Good ol’ Woden is in Germanic mythology, the god Odin (from Old Norse Óðinn).  In Norse mythology, Odin is associated with healing, death, royalty, the gallows, knowledge, battle, sorcery, poetry, frenzy, and the runic alphabet. He was married to the goddess Frigg. In wider Germanic mythology and paganism, Odin was known in Old English as Wóden.

I like the simple illustration of him I included here where he looks less godlike and more of the old wandering wise man.  J.R.R. Tolkien’s wizard Gandalf was surely influenced by Odin, especially Odin in his “Wanderer” guise. There are many works of art and literature over the centuries that have used Odin. The comic book character Odin was created in 1962 by Stan Lee and as in the Norse mythology, he is the father of Thor.

My own favorite modern incantation of Odin is in a novel by Douglas Adams – an author I very much miss having on the planet. His Long Dark Tea-Time of the Soul (Dirk Gently Book 2) finds Odin in our modern world. The lead character of the book is a “holistic detective” named Dirk Gently who believes that gods are created by humans’ necessity and desire for them. They were once worshipped by man, but when that fell away they didn’t disappear but remain on Earth forever. Because nobody worships them, many of them became destitute and depressed. In the novel, Dirk encounter and works with Odin and his son Thor. I like that Odin, like all the gods, is naïve and quite literally unworldly. In this telling, the gods’ world exists in parallel with our own – and the St. Pancras railway station is their Valhalla.

This all sounds quite silly, but I never saw the book that way. The title is a phrase which had appeared earlier  in Adams’ novel Life, the Universe and Everything (the third book in the Hitchhiker’s Guide to the Galaxy a trilogy that was expanded to a pentalogy ) to describe the wretched boredom of being immortal.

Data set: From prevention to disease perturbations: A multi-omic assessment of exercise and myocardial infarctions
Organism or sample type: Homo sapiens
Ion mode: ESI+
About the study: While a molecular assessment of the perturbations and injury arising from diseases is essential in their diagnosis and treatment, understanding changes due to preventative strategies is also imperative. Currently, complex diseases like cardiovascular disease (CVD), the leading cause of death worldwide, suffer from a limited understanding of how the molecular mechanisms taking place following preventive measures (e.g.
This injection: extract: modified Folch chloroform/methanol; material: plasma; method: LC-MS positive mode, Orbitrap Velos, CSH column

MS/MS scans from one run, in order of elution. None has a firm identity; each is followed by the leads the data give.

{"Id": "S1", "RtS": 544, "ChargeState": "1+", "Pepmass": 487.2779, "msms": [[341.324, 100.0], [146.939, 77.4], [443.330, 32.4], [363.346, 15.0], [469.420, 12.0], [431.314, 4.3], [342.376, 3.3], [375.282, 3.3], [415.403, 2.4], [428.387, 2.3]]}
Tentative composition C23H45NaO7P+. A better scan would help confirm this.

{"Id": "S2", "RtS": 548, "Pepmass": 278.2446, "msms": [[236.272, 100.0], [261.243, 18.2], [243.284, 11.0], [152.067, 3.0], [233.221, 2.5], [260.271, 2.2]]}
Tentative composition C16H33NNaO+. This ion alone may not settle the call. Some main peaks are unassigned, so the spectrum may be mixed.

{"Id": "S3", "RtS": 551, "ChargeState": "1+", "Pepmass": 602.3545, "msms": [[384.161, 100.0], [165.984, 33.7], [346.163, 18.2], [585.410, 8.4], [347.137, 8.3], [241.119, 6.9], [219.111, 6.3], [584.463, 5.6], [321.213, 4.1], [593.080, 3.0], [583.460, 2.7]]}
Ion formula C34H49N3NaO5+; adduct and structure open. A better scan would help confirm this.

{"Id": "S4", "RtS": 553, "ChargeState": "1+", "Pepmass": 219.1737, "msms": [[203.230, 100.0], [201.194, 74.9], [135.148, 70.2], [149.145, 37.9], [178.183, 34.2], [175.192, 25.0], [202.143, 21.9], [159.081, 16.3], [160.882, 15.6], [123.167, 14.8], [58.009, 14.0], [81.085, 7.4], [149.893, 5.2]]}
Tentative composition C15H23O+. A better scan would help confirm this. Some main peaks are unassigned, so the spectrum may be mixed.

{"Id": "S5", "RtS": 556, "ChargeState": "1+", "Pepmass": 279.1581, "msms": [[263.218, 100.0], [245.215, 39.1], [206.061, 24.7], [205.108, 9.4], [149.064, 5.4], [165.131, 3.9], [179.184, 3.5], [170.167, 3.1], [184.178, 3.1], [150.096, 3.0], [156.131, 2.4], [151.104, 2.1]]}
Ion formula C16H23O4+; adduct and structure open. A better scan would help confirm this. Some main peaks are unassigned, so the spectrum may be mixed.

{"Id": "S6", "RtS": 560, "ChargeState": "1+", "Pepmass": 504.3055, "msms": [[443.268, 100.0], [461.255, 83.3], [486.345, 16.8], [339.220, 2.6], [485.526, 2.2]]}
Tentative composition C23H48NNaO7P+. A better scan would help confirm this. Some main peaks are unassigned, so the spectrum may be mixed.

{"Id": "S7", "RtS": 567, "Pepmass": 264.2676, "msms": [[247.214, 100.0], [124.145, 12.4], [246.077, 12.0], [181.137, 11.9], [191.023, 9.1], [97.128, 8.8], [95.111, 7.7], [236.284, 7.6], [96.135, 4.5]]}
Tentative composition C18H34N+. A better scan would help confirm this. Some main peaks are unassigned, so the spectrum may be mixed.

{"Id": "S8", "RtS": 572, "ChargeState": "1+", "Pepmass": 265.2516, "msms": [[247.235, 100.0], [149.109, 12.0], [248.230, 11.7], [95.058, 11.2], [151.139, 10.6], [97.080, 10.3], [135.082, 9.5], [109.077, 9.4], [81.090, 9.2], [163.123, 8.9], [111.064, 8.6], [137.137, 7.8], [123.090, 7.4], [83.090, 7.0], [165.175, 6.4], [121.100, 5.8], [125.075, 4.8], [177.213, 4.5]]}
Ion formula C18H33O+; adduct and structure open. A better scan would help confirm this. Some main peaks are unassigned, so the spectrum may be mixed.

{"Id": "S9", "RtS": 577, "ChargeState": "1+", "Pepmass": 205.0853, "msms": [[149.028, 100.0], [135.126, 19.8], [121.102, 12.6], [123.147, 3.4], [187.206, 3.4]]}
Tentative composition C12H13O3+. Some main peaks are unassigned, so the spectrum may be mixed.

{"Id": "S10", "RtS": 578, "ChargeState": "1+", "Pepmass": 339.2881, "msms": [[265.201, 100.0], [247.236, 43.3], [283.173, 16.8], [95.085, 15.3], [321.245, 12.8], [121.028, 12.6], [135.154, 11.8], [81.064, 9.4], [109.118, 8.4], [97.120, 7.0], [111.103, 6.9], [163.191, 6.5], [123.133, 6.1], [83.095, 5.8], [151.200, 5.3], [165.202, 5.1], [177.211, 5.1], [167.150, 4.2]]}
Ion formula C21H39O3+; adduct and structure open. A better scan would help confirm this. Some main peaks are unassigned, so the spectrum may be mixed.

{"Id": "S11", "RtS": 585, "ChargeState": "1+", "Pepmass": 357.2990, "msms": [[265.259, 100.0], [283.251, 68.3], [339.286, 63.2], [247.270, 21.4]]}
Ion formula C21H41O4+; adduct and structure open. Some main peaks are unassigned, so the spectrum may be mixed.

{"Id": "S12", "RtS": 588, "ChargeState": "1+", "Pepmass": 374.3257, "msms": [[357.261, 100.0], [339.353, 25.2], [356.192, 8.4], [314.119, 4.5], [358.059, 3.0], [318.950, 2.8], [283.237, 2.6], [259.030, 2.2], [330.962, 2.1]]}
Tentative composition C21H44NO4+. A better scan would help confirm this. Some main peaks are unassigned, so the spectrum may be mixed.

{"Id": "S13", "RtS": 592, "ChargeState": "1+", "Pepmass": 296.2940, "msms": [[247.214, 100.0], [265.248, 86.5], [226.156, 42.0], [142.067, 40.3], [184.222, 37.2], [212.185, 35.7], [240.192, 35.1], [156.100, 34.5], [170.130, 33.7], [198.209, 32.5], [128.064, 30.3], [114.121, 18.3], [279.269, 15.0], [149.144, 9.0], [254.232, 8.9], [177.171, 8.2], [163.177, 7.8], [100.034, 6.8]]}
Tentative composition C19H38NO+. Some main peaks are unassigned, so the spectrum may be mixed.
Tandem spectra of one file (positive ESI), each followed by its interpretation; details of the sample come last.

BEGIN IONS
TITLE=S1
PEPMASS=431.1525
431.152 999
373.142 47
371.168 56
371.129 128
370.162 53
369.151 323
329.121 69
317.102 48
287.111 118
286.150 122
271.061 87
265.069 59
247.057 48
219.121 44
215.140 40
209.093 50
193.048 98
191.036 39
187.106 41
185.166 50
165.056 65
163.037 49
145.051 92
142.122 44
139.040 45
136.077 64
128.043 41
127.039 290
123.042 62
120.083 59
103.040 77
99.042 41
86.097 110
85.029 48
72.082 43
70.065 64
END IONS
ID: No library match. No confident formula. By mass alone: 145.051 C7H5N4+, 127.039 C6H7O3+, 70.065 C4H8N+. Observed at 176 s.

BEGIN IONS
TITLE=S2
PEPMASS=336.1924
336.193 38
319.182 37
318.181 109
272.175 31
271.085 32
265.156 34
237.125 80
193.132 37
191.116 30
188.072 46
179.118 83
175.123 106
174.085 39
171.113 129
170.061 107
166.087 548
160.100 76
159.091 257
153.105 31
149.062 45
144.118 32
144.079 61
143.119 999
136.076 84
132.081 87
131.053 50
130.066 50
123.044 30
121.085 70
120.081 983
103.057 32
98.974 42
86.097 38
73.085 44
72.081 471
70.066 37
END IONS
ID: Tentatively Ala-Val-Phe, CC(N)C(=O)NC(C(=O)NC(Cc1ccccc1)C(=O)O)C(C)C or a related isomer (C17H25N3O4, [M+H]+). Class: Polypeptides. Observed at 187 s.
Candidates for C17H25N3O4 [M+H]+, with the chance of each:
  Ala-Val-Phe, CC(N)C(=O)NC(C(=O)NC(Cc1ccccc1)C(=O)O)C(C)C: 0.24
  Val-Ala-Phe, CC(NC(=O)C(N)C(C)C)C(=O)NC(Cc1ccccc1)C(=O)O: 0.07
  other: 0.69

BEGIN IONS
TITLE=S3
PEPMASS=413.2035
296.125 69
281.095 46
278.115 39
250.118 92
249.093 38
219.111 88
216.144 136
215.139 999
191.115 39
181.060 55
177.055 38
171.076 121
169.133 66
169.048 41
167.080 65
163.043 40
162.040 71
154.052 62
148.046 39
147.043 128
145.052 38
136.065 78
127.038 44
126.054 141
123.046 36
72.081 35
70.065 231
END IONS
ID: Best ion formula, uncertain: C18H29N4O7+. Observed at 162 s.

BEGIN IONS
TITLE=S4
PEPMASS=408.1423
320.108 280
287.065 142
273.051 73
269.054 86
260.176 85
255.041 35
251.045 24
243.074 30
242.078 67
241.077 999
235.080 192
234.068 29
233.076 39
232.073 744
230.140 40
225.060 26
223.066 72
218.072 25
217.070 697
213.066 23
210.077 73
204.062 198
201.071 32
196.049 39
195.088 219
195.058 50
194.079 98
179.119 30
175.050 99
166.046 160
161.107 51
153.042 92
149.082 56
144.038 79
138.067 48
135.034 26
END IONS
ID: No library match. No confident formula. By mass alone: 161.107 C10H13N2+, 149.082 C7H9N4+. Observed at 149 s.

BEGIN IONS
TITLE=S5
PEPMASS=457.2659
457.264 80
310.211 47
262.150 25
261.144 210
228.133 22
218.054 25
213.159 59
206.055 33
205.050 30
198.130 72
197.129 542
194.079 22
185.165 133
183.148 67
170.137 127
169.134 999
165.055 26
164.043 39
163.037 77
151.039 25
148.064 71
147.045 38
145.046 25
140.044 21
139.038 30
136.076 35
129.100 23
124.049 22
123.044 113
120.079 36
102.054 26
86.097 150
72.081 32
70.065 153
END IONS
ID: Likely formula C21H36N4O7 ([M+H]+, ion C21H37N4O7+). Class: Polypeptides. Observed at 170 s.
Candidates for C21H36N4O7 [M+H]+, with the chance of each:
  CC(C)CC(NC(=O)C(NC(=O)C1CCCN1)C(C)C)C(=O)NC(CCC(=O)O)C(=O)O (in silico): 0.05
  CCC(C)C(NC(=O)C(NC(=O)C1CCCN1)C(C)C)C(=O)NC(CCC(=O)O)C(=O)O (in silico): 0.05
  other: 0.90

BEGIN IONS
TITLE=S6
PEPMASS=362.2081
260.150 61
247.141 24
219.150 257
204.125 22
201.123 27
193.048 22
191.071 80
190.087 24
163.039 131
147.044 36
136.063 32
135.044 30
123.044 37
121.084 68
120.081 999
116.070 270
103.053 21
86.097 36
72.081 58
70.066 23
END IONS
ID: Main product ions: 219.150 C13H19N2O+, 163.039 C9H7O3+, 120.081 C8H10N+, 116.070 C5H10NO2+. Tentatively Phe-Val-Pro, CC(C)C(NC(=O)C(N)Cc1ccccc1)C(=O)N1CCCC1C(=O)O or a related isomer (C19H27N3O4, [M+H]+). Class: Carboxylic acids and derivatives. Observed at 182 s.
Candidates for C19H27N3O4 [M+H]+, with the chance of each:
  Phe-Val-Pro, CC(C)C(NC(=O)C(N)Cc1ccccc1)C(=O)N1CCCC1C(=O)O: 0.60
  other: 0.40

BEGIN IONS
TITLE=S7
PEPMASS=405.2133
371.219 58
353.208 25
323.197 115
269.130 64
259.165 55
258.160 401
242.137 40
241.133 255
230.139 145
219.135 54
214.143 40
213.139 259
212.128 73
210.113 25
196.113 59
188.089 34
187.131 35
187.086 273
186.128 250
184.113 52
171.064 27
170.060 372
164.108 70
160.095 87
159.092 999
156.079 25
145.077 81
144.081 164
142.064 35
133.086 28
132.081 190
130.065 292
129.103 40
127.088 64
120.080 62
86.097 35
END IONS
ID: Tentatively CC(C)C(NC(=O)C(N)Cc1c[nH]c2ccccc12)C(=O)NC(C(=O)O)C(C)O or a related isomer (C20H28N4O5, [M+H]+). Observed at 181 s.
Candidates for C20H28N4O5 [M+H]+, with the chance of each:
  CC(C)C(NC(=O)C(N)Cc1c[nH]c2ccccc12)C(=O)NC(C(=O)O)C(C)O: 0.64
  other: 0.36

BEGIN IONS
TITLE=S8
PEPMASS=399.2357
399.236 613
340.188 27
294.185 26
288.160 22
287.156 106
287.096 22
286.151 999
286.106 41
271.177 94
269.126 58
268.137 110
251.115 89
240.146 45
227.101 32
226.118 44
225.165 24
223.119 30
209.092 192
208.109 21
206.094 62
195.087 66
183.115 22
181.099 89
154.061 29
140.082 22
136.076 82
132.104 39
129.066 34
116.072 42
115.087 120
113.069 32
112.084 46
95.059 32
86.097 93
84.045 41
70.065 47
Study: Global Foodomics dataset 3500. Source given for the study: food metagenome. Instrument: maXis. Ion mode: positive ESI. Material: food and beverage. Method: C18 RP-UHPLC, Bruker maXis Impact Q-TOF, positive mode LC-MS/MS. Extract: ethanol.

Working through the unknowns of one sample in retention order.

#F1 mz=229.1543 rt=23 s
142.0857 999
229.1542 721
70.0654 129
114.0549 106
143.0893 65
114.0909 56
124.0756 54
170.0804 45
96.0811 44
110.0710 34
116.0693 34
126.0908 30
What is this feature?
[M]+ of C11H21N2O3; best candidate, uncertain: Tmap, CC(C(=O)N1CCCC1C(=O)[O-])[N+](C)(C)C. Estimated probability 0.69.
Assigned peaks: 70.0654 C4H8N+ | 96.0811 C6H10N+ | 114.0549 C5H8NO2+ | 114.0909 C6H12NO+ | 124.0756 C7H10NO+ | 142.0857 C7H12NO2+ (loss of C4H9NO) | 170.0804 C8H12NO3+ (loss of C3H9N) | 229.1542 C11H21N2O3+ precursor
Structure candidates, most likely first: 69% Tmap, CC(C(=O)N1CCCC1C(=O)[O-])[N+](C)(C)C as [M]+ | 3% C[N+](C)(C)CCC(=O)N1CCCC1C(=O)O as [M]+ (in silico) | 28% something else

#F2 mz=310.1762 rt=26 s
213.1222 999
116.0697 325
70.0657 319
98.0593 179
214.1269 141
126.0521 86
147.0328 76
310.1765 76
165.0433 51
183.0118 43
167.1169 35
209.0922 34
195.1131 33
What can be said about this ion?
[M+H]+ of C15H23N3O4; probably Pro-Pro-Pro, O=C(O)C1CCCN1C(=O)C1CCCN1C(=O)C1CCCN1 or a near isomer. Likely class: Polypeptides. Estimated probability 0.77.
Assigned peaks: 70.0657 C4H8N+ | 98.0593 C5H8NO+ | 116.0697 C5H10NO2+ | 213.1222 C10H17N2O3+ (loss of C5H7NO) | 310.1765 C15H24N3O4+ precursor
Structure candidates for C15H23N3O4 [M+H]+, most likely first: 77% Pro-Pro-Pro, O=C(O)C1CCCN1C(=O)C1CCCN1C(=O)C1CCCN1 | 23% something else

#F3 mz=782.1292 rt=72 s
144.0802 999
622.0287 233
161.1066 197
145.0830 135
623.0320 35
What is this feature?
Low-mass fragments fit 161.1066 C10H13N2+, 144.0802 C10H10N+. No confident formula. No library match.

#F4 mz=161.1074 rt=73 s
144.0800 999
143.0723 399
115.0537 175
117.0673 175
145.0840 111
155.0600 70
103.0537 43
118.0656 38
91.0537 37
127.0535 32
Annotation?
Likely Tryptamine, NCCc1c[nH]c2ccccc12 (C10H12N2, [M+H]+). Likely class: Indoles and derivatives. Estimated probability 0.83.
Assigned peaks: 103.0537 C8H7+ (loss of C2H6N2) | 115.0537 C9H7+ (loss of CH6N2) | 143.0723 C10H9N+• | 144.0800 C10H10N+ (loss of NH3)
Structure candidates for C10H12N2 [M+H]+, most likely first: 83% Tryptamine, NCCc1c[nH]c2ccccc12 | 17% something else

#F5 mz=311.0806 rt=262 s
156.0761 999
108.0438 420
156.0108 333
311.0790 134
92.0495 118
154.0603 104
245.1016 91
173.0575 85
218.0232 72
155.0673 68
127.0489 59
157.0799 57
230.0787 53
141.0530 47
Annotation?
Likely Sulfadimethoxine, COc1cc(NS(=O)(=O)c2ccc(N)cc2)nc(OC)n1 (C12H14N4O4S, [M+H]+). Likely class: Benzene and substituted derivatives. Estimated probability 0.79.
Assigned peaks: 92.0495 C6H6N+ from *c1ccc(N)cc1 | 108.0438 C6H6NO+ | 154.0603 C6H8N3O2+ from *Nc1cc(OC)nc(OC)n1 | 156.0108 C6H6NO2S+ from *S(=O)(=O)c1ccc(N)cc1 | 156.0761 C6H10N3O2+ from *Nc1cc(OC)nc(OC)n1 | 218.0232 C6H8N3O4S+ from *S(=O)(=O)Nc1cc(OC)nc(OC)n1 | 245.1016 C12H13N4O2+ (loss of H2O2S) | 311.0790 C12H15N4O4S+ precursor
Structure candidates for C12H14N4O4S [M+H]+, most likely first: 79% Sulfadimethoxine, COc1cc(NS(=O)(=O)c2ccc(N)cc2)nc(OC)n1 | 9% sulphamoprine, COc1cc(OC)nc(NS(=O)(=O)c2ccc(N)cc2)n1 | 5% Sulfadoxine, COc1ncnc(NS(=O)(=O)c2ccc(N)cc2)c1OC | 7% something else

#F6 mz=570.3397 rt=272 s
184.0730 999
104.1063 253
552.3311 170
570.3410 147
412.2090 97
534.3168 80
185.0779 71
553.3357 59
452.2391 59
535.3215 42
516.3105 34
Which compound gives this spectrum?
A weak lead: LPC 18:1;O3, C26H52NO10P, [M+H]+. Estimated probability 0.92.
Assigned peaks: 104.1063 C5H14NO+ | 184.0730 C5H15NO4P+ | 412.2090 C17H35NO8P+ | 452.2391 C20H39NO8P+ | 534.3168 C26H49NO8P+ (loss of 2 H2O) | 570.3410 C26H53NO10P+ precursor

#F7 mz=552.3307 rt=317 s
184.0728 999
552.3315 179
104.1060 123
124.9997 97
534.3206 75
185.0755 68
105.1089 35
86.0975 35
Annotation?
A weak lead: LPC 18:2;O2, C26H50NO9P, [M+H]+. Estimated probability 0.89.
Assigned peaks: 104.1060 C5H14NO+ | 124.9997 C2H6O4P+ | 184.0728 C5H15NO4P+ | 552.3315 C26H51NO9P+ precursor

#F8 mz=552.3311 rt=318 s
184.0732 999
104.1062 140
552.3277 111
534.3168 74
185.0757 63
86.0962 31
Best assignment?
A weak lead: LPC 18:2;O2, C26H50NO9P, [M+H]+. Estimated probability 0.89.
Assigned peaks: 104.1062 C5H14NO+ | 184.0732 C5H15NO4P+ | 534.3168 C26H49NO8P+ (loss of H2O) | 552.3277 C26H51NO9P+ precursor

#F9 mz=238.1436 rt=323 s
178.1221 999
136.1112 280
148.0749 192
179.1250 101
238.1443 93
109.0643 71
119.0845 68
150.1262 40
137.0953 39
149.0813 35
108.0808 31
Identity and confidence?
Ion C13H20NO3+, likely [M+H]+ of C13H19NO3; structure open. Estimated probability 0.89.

It is also a reference to the theological treatise Dark Night of the Soul, by Saint John of the Cross which was a book I read in a college religion class that made a deep impression on me. It is a poem written by the 16th-century Spanish poet and Roman Catholic mystic and the treatise he wrote later that comments on the poem. The term “dark night of the soul” is used in Roman Catholicism for a spiritual crisis in a journey towards union with God. Though much of the serious study I did then is lost to me now, “Dark Night of the Soul” also refers to the ten steps on the ladder of mystical love, described earlier by Saint Thomas Aquinas who in turn built from ideas of Aristotle.

Visitors to Paradelle

  • 368,677

Enter your email address to subscribe to this blog and receive notifications of new posts by email.

Join 1,908 other followers

Follow Weekends in Paradelle on

On Instagram

Jersey brewed.  Too many people, not enough servers.  Good brews abound at Jersey best craft beer location. Yes, if you look at it right. A cake appropriate for a Jersey girl turned California girl.  Happy day and year! #foreveryoung She wants film. She wants to go outside. She loves light. Something always remains. Textile Goddess, by Victoria Pero. (Hamilton Club Gallery, Paterson)


I Recently Tweeted…

  • “We are not human beings having a spiritual experience. We are spiritual beings having a human experience.” ― Pierre Teilhard de Chardin tweeted 23 hours ago
  • “The most wasted of all days is one without laughter.” ― Nicolas Chamfort tweeted 1 day ago
  • "Begin to be now what you will be hereafter. " ~ William James tweeted 2 days ago

Tweets from Poets Online

Recent Photos on Flickr

%d bloggers like this: